The Portland Trail Blazers bench will look a lot different heading into the 2018-19 season. Gone are Ed Davis, Pat Connaughton and Shabazz Napier, they’ve been replaced with the likes of Anfernee Simons, Nik Stauskas and Seth Curry. But it’s the Blazers’ second-round pick from this summer who has a chance to really turn heads. Gary Trent Jr. is a lights-out shooter with an NBA pedigree, and could be an underrated cog off the bench this season for a team that will likely be battling for a playoff spot.
The Blazers bench lost its two best three-point shooters, Connaughton and Napier, this offseason, and will need someone to step up in order to fill that void. While Curry has proven to be an elite shooter at the NBA level so far, shooting over 40% in each of the last two season, Stauskas has not. He did shoot 39% in 35 games for the Brooklyn Nets last season, but shot only 32% in each of his first two seasons.
Trent shot 40% from long range in his sole season at Duke, and broke JJ Reddick’s record for three-pointers made by a freshman with 97 on the year. He did this while averaging 6.5 shots from distance per game. Along with the marksmanship from deep, Trent also shot an impressive 87.6 % from the free-throw line.
Along with the acquired free agents, Trent will also have to compete for playing time with fellow rookie Anfernee Simons, who, being a first-round pick, has more at stake for the organization in terms of his development. However, Trent is physically more ready for the NBA game, with a year of Division 1 hoops already under his belt (in the vaunted ACC nonetheless), while Simons is making the jump for high school to the pros. Trent is also bigger than Simons, going 6-6, 205 as opposed to 6-4, 185. Simons has a higher upside, but Trent is likely more NBA-ready come opening night. Simons actually shot better from the field than Trent in Summer League, but Trent put up 26 more shots total than Simons. Given time to adjust to the NBA, Trent’s shooting percentage should be fine, as he demonstrated during his time at Duke.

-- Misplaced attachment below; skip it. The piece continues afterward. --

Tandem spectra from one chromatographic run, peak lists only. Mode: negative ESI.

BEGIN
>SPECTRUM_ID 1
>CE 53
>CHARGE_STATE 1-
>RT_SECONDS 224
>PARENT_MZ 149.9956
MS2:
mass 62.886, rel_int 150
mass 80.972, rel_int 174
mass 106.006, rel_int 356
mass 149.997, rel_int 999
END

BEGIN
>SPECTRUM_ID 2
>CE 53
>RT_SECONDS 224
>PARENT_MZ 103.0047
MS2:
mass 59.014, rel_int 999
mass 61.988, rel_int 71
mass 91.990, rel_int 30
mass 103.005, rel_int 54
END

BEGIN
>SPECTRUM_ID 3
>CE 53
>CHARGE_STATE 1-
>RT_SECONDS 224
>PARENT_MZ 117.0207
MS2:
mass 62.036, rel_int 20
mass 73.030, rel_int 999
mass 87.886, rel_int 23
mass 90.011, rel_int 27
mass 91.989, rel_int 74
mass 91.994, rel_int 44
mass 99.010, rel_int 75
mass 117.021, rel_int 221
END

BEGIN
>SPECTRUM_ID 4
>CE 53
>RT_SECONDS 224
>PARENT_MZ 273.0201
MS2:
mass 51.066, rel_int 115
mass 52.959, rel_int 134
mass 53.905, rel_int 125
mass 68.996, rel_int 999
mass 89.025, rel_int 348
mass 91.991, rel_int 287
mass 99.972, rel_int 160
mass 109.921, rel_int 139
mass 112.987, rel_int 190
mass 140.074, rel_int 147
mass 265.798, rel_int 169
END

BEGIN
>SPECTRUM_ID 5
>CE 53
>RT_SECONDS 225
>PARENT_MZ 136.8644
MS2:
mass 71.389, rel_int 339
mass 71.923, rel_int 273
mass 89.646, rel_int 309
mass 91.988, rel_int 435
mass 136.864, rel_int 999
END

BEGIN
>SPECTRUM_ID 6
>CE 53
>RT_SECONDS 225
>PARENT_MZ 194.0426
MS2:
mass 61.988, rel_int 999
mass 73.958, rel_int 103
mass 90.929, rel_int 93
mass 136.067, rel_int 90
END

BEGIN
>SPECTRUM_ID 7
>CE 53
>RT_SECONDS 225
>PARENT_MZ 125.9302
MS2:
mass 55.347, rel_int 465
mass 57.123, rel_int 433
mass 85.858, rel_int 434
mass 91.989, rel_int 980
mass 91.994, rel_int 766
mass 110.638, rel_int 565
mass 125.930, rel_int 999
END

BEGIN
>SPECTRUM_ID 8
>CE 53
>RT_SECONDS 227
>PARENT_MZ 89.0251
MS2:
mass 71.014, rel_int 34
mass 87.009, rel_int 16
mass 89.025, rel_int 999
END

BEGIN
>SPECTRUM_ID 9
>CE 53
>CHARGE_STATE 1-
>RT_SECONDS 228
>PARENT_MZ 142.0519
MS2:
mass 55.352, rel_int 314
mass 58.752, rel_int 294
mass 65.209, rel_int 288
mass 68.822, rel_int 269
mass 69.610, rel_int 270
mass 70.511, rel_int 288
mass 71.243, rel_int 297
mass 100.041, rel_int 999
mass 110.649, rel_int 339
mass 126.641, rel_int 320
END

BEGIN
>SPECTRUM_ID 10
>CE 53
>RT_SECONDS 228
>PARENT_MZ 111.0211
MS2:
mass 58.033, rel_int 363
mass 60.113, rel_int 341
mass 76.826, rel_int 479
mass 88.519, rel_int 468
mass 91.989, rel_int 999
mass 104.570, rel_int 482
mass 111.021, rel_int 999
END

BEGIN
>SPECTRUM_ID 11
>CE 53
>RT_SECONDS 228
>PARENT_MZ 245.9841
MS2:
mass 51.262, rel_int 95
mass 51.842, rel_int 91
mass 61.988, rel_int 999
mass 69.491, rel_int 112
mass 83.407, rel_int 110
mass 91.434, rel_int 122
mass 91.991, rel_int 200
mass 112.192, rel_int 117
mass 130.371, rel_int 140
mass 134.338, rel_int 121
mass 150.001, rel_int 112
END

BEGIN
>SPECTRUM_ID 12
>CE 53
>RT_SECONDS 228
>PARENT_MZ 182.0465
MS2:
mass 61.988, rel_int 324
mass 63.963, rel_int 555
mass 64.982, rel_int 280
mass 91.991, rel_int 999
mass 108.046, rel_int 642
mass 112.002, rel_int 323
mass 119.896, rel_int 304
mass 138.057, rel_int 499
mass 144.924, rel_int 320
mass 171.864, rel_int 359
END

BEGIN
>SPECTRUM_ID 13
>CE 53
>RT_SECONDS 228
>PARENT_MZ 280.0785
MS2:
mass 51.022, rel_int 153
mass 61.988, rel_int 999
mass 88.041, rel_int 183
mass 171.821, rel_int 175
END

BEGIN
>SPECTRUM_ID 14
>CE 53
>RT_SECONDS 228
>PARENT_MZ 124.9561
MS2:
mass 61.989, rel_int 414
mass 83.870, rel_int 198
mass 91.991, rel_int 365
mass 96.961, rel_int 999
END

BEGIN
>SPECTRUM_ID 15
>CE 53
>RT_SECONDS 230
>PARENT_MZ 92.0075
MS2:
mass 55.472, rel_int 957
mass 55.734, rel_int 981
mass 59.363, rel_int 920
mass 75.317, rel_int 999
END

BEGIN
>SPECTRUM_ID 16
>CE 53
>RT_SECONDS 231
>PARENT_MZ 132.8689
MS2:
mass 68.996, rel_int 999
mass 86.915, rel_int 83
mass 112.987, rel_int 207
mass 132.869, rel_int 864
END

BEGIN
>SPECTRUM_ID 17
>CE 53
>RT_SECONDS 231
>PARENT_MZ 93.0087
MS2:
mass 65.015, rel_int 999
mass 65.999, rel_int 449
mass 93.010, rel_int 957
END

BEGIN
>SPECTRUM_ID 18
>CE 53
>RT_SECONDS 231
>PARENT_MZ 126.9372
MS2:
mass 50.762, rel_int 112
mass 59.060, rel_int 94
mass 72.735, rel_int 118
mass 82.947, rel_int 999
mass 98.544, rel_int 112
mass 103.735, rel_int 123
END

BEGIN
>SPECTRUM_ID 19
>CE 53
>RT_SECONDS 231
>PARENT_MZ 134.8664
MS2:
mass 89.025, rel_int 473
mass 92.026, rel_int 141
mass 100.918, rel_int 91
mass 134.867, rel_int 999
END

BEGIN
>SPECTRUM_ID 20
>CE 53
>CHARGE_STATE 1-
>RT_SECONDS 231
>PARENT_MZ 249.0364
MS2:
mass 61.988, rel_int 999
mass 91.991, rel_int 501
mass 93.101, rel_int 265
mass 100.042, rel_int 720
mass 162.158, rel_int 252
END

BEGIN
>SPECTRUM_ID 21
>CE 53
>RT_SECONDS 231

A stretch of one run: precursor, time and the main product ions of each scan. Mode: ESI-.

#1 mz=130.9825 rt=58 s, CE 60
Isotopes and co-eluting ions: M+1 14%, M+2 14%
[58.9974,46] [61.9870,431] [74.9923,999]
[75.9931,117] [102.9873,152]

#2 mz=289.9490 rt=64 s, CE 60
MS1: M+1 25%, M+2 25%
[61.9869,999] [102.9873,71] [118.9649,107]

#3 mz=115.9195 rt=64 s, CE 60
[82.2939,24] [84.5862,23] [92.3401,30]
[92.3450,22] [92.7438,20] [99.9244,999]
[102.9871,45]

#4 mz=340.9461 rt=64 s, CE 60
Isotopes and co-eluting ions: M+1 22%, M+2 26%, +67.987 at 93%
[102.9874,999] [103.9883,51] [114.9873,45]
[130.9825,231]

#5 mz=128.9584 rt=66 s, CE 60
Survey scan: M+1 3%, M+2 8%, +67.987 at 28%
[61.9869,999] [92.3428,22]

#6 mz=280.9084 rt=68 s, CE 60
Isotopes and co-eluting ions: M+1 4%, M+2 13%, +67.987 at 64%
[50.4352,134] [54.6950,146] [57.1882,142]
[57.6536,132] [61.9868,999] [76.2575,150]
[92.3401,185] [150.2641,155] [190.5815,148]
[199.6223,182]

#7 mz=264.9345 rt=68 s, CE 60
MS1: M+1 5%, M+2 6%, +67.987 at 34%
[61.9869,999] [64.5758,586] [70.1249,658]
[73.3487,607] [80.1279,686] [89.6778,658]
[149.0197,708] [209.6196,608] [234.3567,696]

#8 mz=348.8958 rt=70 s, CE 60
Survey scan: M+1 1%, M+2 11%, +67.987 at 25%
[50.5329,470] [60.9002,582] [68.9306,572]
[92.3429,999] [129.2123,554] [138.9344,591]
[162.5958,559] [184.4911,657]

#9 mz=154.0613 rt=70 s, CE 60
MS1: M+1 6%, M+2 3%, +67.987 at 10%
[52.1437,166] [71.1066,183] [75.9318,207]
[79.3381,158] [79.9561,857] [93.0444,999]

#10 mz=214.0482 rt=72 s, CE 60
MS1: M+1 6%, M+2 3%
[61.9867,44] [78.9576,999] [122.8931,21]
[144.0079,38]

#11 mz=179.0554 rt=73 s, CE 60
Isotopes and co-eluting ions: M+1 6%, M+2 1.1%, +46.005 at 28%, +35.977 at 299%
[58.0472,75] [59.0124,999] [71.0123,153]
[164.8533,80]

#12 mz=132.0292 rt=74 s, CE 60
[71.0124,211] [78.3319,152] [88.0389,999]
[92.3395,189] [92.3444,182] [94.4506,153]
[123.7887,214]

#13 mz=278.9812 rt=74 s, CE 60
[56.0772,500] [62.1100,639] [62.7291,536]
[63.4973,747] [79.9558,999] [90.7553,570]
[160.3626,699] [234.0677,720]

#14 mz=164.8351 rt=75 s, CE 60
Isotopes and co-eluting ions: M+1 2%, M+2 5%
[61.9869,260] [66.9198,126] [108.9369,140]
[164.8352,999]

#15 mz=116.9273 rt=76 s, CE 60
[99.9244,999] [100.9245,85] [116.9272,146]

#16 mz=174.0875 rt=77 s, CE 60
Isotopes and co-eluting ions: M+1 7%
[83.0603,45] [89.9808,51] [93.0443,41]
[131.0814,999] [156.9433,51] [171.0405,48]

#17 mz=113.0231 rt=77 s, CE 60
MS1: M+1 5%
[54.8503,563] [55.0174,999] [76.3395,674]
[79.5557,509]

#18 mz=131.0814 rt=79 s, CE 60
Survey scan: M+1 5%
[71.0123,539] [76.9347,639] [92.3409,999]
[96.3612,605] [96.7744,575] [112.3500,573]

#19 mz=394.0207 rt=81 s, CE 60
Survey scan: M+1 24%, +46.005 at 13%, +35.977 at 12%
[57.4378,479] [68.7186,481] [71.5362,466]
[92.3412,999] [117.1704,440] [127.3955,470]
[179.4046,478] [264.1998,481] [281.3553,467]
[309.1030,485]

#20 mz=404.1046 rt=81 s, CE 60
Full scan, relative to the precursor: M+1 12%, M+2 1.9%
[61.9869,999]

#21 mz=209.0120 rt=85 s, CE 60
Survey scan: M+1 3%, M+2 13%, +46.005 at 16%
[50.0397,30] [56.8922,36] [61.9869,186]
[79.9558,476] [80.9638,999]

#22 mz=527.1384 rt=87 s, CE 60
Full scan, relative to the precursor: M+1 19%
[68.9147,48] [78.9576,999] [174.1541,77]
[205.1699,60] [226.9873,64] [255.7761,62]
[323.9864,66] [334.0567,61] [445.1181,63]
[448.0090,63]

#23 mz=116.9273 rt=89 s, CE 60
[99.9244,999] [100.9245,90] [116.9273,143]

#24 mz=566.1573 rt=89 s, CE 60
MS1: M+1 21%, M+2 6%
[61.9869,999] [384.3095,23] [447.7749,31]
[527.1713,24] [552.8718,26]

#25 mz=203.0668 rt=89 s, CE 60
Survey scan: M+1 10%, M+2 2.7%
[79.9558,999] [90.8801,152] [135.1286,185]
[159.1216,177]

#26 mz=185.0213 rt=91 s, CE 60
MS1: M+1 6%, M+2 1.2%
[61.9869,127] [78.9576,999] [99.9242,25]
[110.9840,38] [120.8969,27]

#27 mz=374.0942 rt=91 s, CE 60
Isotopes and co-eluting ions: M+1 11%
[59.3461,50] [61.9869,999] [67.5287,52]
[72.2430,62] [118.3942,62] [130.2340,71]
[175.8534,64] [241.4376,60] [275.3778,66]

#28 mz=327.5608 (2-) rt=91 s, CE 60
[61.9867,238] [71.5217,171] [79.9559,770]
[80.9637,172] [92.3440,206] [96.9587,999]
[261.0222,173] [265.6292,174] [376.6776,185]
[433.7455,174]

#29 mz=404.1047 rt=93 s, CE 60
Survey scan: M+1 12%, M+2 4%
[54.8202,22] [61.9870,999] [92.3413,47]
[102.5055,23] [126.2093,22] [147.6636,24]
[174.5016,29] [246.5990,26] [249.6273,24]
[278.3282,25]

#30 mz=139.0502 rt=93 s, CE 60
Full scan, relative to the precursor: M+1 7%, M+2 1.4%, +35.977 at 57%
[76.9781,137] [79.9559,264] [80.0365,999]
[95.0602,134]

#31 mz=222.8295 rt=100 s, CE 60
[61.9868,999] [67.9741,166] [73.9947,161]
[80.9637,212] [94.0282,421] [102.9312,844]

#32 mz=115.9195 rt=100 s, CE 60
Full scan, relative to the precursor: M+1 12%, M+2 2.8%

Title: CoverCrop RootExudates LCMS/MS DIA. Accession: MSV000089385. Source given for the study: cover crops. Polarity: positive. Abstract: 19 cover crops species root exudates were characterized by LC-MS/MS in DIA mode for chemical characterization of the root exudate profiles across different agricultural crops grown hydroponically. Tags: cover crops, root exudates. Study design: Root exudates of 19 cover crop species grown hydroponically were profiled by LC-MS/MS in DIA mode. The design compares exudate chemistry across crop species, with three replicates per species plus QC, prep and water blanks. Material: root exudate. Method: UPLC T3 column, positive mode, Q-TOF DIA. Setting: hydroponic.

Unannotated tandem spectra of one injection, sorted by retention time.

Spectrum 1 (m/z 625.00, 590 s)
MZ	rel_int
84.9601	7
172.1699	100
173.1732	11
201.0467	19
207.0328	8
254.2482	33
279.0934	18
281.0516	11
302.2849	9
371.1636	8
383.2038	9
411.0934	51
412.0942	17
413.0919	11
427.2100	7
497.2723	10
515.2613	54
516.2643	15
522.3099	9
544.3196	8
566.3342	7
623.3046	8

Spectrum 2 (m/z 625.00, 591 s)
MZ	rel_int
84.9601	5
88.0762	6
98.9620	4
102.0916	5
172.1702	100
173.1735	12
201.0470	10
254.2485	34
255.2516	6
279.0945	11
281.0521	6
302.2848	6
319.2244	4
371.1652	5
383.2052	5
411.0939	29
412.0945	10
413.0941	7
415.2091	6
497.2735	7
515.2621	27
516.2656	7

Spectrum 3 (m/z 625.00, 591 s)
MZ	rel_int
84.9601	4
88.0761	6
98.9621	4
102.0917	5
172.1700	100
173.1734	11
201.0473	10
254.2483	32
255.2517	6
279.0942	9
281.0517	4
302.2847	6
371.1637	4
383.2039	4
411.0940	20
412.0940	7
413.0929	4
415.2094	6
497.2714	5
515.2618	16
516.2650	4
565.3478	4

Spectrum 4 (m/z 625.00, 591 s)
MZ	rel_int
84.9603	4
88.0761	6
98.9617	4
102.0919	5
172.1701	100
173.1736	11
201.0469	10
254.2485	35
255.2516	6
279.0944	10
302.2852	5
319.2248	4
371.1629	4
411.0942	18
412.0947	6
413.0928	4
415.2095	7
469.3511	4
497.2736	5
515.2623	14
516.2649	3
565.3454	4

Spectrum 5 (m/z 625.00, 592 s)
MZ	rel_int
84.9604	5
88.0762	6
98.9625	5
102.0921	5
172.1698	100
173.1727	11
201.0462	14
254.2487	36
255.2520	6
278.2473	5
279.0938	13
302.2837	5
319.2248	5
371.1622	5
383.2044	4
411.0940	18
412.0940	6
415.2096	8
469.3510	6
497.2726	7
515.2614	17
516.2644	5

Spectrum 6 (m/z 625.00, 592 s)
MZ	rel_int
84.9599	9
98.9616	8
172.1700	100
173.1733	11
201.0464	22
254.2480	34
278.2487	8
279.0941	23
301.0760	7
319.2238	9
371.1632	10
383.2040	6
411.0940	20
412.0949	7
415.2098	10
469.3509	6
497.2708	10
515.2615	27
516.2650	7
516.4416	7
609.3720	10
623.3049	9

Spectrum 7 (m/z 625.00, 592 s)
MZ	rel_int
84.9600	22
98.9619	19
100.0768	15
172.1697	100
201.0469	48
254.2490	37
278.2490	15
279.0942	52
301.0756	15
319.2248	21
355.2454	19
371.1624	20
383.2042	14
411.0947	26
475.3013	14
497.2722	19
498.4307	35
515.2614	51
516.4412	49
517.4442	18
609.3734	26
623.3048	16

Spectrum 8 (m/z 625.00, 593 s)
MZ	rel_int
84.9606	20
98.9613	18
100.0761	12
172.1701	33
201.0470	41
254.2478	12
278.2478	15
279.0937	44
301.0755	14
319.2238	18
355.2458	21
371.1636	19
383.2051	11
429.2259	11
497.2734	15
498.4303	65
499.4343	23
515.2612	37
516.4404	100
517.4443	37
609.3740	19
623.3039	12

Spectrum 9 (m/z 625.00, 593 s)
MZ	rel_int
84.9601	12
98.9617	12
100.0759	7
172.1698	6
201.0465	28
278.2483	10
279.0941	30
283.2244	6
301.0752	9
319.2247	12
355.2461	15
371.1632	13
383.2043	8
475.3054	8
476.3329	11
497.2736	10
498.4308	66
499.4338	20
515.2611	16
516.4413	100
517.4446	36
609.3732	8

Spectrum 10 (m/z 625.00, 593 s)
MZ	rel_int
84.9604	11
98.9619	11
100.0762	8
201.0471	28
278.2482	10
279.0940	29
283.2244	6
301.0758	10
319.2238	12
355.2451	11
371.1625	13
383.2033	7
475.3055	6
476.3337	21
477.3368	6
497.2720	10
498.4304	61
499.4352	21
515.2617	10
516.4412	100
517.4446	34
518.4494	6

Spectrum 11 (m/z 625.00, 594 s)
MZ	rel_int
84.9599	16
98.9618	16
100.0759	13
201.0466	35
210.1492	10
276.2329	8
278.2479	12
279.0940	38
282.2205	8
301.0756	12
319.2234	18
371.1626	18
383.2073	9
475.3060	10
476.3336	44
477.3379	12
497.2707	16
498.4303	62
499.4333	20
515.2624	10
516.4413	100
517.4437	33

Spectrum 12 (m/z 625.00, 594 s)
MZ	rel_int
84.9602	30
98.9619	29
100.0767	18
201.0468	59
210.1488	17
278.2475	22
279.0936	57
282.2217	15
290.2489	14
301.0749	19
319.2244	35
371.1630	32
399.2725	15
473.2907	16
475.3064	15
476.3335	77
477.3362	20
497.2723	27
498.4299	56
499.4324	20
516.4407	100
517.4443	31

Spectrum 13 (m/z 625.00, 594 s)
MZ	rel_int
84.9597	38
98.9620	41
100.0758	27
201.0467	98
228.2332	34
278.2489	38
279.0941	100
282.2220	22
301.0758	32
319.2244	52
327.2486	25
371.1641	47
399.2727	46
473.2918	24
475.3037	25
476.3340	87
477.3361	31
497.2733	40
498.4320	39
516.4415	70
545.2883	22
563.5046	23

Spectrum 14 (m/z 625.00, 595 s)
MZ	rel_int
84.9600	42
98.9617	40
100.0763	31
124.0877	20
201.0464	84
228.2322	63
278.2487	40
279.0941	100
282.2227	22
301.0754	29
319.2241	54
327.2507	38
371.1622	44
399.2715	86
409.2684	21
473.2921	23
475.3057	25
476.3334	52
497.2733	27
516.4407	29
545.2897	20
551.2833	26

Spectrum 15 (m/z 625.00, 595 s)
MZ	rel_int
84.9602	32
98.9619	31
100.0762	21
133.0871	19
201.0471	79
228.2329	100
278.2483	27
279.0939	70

With such a logjam at the guard position for the Blazers, the toughest adjustment for Trent could very well be finding playing time. He’ll not only be competing with the likes of Simons, Stauskas and Curry, but also Wade Baldwin IV, who showed real promise towards the end of last season and in Summer League. With so little depth among the bigs, the Blazers will likely feature some three and even four guard lineups for stretches this season, so that could open up possibilities for more minutes among the reserve guards.
Gary Trent Jr.’s likely role for the Blazers this year will be as a guy who can come in off the bench, spread the floor, and knock down shots. This was non-existent in the team’s playoff series against the New Orleans Pelicans last spring. If Trent is able to provide that, he could very well contribute right away and become a viable part of the rotation, while helping the team improve on one of their biggest deficiencies from last season.